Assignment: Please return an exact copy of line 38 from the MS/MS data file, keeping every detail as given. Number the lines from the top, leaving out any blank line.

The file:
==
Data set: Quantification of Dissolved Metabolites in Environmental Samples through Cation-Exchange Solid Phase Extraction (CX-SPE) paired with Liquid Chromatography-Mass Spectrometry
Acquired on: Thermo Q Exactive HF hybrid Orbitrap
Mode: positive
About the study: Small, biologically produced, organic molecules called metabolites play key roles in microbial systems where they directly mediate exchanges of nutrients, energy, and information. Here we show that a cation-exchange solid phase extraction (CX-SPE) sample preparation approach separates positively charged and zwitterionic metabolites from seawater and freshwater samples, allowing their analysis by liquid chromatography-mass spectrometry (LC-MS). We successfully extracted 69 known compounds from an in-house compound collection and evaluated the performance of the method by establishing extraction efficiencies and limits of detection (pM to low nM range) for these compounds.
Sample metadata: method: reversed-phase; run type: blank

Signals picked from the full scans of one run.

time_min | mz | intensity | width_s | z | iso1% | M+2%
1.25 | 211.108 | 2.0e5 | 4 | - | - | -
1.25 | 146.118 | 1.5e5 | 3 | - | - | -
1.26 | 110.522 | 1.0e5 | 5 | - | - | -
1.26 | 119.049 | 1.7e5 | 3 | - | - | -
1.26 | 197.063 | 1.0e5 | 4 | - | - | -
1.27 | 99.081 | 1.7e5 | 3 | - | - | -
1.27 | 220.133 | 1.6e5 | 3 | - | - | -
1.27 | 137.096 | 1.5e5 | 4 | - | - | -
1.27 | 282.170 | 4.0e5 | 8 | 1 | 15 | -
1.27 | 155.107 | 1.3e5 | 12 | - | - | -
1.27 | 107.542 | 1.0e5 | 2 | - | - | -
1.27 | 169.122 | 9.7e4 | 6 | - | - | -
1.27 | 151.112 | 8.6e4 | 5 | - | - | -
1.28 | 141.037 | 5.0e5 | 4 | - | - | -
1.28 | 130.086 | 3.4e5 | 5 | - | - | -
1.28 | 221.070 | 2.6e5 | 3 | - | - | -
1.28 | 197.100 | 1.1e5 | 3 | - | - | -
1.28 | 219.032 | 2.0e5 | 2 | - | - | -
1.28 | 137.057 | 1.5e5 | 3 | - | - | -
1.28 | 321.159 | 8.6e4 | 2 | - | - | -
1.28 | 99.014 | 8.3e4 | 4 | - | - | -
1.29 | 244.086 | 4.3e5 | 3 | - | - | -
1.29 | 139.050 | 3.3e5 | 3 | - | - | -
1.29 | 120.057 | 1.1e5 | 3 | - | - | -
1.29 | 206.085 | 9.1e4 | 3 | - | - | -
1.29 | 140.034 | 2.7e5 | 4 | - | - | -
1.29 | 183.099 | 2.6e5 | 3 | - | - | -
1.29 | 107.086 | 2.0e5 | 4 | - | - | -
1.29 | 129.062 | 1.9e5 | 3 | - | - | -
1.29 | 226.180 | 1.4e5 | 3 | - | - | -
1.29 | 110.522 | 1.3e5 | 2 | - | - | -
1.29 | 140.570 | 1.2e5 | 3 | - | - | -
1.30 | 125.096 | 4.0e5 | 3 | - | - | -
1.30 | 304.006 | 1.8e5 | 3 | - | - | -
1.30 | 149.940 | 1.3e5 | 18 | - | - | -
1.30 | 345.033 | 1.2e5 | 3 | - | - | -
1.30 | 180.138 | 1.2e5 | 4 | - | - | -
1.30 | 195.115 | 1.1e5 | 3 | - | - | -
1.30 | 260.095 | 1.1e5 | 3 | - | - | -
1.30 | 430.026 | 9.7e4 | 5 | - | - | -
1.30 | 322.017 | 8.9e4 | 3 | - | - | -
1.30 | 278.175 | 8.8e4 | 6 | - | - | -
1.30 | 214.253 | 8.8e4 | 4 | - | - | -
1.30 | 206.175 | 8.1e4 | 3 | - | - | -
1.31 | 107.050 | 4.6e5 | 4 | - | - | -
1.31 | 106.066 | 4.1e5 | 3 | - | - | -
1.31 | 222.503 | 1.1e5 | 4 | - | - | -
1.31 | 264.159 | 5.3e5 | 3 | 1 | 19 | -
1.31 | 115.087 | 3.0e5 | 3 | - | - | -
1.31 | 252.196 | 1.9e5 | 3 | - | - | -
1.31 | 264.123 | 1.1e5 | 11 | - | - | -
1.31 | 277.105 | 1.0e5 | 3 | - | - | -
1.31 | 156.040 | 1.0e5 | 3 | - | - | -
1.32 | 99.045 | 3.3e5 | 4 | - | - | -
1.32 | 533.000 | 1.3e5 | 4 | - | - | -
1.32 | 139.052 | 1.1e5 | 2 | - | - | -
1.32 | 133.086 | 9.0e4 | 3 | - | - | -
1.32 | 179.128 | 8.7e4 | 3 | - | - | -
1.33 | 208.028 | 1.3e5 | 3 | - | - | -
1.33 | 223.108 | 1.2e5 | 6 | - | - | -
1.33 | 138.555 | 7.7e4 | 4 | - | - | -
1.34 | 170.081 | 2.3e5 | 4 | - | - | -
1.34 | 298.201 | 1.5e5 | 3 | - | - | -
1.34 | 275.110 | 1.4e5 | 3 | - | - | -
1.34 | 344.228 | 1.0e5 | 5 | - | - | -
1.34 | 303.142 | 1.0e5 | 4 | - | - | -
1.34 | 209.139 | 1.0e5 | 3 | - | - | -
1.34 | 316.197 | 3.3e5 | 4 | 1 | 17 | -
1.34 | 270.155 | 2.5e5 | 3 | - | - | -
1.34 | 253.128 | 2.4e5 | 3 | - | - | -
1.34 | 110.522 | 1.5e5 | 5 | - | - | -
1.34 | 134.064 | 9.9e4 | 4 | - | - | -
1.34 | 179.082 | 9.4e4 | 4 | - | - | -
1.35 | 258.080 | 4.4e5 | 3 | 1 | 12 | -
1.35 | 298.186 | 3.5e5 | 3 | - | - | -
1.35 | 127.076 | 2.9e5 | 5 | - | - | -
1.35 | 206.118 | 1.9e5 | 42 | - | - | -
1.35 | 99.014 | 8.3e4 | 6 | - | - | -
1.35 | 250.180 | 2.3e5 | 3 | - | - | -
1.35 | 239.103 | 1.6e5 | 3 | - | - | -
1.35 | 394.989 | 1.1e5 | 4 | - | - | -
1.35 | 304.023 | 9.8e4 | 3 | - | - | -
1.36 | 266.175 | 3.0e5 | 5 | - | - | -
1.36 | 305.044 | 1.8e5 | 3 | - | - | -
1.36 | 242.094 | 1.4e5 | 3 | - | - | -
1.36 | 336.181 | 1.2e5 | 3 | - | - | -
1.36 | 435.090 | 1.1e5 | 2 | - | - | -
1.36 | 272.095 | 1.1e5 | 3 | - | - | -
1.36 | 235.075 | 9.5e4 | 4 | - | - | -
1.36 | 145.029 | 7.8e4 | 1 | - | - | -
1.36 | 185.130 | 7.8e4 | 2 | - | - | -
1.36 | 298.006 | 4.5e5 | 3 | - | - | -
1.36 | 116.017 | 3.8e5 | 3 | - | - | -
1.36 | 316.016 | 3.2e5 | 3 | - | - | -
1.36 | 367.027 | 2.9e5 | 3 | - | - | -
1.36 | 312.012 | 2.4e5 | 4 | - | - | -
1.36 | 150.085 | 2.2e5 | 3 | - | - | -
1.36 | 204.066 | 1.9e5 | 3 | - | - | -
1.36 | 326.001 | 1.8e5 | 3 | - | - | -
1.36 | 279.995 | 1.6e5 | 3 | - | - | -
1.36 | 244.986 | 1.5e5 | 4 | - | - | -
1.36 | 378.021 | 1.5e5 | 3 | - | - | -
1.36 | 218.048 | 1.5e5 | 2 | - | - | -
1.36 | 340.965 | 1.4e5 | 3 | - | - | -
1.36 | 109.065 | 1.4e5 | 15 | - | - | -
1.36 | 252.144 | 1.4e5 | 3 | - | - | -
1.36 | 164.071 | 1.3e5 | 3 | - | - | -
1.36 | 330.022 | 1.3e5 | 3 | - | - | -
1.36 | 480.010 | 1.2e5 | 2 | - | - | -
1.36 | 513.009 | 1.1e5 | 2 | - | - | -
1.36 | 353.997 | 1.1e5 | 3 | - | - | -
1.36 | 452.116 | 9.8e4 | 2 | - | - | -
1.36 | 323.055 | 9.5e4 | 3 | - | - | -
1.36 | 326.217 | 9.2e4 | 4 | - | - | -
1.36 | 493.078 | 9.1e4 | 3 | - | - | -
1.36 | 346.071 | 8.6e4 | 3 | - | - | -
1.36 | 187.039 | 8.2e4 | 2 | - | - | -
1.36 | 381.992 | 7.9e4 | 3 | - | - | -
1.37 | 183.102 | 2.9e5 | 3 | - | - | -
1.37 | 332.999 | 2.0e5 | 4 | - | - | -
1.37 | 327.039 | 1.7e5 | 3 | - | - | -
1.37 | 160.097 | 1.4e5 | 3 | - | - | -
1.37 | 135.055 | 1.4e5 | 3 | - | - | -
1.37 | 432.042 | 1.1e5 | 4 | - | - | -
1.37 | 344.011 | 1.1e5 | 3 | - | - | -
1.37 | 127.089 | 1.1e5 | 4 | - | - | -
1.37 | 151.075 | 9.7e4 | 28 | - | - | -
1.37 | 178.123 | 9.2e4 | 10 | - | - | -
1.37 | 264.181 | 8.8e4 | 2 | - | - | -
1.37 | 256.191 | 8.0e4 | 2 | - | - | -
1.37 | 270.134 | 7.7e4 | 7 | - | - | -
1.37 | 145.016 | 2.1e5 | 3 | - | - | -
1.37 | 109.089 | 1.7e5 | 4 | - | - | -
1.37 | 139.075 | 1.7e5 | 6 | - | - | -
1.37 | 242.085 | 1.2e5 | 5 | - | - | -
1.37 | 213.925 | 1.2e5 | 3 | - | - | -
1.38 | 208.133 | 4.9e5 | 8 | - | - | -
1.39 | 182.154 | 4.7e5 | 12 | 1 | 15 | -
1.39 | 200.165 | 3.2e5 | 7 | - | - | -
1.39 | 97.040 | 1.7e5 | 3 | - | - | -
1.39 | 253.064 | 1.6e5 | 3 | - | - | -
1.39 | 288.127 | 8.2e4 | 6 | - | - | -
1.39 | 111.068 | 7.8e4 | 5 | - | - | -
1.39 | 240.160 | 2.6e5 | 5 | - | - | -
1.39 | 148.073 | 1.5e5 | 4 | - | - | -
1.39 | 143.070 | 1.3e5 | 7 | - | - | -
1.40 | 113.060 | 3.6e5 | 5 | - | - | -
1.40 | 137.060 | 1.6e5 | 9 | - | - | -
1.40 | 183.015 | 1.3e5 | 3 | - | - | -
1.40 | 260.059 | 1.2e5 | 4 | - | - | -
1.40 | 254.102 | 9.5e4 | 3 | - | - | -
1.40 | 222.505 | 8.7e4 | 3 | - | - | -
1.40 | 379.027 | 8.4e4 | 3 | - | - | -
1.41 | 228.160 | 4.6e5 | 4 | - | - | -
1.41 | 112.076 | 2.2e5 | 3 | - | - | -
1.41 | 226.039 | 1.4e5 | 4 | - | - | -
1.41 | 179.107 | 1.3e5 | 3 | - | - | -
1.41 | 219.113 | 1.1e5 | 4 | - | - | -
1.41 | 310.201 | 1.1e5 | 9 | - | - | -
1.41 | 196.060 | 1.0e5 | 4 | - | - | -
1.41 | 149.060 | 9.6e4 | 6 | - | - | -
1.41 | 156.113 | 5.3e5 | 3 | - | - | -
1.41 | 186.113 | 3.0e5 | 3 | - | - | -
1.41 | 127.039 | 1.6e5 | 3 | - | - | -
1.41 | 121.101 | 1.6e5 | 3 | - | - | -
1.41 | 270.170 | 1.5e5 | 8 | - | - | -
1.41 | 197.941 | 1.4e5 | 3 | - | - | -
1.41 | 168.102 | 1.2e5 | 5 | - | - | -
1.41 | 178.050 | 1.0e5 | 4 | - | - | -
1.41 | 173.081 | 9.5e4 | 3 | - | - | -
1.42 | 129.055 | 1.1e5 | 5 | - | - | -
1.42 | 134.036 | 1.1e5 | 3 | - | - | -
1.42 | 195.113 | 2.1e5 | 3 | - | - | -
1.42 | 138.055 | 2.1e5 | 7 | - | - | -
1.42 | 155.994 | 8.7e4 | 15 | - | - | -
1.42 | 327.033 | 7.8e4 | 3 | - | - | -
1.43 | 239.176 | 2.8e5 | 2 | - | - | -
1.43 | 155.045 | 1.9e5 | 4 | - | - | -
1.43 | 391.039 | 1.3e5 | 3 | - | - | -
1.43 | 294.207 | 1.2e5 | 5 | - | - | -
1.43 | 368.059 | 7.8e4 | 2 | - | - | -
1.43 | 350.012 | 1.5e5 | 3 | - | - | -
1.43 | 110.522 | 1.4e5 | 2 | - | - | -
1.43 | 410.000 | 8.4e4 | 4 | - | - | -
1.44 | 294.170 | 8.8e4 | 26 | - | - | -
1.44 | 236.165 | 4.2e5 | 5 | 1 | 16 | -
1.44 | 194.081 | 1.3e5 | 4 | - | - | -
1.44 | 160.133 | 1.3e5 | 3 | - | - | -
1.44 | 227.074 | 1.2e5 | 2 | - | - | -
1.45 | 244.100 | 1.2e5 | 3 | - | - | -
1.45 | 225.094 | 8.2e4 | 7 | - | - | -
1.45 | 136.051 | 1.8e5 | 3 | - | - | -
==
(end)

1.29 | 110.522 | 1.3e5 | 2 | - | - | -